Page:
A recent survey has discovered that just 15% of employees would tell their line manager about a mental health issue. With poor mental health affecting an increasing number of the UK’s working population, it is crucial that businesses address the stigma attached to mental health in the workplace.
Dr Philip McCrea, Chief Medical Officer at BHSF Occupational Health, shares his advice on supporting employees and creating a more open culture.
New research from health and wellbeing provider BHSF, has revealed the real reason employees call in sick, with 42% claiming a physical illness when in reality it is a mental health issue.
It also highlights the need for workplace awareness, with 79% admitting that their employer does not offer dedicated mental health support. This lack of support has led to an average of 8.4 sick days taken each year, per employee, due to poor mental health – causing an increasing strain on colleagues and the UK’s workforce.
What early intervention strategies can employers implement?
Many people are reluctant to discuss mental health issues with their manager, as they fear it could affect promotion, or worry that their peers will judge them. This only reinforces the stigma surrounding mental health issues.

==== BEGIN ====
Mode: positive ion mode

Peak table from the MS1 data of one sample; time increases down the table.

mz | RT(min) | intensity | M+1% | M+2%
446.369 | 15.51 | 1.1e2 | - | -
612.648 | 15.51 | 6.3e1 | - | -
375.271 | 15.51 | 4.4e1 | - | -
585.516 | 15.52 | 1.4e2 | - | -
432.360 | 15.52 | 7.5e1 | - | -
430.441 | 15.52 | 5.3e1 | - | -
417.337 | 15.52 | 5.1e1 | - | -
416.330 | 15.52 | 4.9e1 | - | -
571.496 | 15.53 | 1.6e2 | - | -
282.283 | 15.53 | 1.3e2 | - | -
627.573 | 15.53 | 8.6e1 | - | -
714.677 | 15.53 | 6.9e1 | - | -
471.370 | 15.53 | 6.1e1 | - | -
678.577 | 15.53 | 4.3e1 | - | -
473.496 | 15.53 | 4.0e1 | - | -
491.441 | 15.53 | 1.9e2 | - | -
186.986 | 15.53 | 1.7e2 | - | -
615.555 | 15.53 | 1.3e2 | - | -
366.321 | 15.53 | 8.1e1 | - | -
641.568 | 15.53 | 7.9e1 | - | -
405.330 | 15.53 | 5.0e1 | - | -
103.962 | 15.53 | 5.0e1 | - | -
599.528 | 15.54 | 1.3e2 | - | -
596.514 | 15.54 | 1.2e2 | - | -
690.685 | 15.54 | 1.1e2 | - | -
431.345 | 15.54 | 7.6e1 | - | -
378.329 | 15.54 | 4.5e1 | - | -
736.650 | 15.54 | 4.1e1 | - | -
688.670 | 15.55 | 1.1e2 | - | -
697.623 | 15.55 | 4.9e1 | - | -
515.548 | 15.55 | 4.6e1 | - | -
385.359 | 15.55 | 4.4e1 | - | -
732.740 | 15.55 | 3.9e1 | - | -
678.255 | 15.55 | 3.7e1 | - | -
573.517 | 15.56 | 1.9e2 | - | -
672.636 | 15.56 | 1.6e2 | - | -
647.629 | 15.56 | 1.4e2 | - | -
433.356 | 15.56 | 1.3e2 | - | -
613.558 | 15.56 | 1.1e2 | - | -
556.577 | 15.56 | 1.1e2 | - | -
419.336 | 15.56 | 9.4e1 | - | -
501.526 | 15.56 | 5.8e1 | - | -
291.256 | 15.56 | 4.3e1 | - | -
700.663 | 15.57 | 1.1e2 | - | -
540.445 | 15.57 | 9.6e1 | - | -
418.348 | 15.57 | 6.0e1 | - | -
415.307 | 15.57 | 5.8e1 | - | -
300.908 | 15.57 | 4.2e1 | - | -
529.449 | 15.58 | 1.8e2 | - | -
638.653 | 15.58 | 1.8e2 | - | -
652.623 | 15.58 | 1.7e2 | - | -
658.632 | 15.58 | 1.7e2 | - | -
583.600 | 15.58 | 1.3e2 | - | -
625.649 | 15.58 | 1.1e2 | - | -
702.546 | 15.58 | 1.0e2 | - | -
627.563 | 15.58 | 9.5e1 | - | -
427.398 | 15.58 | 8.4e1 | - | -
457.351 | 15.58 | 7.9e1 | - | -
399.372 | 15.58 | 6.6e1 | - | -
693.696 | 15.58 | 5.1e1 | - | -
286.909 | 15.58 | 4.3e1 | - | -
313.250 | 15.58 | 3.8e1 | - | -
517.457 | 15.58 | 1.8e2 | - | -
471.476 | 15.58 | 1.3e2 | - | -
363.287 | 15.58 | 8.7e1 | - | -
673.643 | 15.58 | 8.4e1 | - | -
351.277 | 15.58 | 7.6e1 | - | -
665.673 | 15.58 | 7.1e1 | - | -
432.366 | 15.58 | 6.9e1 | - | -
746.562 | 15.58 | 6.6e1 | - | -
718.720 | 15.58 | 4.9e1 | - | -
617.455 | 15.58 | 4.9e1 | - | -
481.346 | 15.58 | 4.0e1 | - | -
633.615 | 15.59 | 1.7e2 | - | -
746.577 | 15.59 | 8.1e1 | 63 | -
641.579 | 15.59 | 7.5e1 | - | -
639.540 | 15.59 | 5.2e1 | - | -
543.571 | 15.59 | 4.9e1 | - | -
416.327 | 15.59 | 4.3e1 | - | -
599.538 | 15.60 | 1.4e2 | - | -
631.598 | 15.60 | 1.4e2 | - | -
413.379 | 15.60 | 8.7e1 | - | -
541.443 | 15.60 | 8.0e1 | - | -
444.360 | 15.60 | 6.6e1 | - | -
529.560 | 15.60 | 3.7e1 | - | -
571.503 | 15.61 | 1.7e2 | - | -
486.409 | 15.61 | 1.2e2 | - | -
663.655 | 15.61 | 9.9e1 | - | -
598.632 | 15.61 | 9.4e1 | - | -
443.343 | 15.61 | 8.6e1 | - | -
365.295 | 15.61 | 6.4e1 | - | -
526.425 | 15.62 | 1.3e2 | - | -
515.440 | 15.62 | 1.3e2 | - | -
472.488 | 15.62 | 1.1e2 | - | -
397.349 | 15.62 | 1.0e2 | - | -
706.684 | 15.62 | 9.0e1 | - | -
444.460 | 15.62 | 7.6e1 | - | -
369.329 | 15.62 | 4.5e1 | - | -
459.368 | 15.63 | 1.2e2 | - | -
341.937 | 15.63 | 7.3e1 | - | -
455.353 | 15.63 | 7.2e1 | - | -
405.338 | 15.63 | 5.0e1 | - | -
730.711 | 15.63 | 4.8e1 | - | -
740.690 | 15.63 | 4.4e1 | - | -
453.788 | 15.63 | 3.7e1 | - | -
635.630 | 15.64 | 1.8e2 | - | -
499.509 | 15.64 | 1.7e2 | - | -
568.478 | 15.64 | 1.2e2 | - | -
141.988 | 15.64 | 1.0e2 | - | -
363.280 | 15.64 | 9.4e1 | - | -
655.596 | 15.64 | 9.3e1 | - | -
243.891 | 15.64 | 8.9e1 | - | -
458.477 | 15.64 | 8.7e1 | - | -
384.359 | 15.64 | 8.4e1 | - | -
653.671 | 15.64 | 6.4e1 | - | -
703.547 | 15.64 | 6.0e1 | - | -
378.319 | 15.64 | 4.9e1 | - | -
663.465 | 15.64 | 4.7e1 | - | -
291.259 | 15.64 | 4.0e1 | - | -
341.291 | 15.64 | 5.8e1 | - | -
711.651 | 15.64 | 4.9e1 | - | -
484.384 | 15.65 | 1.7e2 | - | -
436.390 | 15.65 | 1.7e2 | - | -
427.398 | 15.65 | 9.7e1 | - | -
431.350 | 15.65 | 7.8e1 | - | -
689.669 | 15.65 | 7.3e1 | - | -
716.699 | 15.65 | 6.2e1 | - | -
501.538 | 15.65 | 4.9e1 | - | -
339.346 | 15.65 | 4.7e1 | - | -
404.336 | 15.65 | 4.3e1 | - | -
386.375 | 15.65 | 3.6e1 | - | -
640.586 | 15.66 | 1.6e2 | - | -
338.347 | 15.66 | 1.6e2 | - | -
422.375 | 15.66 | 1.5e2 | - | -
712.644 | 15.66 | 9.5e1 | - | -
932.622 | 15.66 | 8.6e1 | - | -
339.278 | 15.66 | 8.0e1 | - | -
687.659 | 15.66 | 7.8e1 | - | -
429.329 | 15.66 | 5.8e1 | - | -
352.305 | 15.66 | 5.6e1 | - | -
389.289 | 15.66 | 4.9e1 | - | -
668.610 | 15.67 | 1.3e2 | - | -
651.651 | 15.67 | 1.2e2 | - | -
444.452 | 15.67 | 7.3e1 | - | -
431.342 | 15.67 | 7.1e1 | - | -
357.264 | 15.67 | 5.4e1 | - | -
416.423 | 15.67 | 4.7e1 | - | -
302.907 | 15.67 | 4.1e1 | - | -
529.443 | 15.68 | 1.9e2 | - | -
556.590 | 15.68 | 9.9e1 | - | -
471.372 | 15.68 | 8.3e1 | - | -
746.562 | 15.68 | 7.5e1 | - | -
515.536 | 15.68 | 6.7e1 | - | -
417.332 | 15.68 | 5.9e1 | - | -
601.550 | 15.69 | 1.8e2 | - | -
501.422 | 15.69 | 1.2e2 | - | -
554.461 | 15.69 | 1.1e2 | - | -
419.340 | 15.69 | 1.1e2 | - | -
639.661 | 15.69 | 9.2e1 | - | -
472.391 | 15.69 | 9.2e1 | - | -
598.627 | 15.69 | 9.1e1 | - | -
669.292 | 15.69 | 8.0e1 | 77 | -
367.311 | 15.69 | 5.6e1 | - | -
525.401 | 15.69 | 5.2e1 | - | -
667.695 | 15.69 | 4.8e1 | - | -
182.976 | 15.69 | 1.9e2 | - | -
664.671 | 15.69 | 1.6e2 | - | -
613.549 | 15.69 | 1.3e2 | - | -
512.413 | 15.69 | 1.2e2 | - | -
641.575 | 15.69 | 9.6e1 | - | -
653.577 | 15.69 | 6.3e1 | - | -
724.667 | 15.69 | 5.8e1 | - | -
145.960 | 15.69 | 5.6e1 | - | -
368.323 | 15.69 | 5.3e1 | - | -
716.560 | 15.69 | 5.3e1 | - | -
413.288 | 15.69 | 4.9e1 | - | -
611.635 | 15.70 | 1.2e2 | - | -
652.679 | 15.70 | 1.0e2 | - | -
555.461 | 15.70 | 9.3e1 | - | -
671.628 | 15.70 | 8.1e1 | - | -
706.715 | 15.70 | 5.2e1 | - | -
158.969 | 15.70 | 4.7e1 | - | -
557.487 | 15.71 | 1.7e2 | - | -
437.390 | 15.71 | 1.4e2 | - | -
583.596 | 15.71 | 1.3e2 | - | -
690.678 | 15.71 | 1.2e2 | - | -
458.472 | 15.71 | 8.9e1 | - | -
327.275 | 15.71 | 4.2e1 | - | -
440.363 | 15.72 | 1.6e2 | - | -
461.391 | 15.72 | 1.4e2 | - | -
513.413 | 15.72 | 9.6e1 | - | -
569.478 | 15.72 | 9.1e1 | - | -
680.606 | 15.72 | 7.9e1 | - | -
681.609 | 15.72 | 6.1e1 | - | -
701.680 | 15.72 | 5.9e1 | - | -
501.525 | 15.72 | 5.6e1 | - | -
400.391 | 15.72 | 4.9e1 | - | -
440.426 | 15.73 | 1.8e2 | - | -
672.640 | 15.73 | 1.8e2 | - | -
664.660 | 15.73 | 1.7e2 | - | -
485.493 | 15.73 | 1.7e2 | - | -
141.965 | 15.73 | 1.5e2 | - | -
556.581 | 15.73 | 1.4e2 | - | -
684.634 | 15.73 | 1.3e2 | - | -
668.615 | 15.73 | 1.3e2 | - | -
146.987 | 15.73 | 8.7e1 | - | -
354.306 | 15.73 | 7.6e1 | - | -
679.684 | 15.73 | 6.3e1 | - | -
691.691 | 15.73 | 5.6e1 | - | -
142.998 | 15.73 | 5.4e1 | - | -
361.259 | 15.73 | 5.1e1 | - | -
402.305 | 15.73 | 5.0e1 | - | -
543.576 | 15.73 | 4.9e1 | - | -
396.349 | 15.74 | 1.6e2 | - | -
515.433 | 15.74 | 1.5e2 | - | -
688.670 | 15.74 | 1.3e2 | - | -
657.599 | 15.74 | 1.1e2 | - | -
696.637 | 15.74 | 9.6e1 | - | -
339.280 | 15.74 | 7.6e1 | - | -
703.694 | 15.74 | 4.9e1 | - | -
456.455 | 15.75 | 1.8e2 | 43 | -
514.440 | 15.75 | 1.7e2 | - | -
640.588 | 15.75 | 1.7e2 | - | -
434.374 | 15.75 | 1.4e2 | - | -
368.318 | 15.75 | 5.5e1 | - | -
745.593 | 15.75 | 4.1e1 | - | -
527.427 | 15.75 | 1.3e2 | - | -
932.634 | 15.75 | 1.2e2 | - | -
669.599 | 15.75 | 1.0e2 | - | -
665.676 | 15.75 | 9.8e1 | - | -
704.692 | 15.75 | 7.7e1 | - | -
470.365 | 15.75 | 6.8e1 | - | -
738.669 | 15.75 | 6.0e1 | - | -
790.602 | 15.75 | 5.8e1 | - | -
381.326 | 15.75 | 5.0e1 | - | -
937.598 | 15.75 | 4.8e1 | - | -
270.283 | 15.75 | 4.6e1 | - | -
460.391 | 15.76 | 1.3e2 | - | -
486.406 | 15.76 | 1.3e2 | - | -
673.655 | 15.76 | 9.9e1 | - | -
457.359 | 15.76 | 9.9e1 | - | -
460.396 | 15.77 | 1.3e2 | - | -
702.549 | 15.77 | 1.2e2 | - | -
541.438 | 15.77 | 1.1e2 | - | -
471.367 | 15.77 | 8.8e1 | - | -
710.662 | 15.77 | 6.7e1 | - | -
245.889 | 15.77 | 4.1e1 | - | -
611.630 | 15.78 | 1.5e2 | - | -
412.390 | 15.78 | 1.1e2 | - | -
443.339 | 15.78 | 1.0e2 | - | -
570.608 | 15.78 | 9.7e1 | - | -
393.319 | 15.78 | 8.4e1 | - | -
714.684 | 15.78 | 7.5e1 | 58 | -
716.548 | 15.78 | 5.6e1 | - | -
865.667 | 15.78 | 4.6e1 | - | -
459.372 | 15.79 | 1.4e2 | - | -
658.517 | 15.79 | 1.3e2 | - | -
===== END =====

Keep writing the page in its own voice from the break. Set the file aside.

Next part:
In order to challenge this stigma, workplace culture must be open and supportive, encouraging employees to approach their colleagues or line manager with issues of this nature.
There are simple ways that employers can show that they care about the wellbeing of their staff. Regular communication about mental health during one-to-one lunches, or even team events could encourage staff to open up. Breaking the silence is really the first step towards combating the stigma attached to mental health.
Early intervention strategies can also be incredibly valuable for employers and, more importantly, their employees, offering crucial support at the initial stage. Early intervention measures include the provision of mental health first aiders, or nominated responsible people that are amenable to offer support.
Most employers, no matter how small they are, will have a first-aider, as it is required by law. Encouraging a nominated first-aider to train as a mental health first-aider makes good business sense. Mental health first-aiders are becoming increasingly popular because they provide an independent point of contact, removed from the line of function.
Confidential surveys are also a great technique to establish a baseline. Not only is a mental health survey low cost, it is also an effective way of benchmarking your organisation against other employers. Employees must be assured that the information they give is confidential in order for this to be an accurate assessment.
How easy is it to spot the tell-tale signs?
There are many indicators of poor mental health that employers can look out for. This could be something as little as poor time-keeping and attendance, or being forgetful and distracted. These changes in behavior are often initial signs – and line managers are usually best placed to spot these.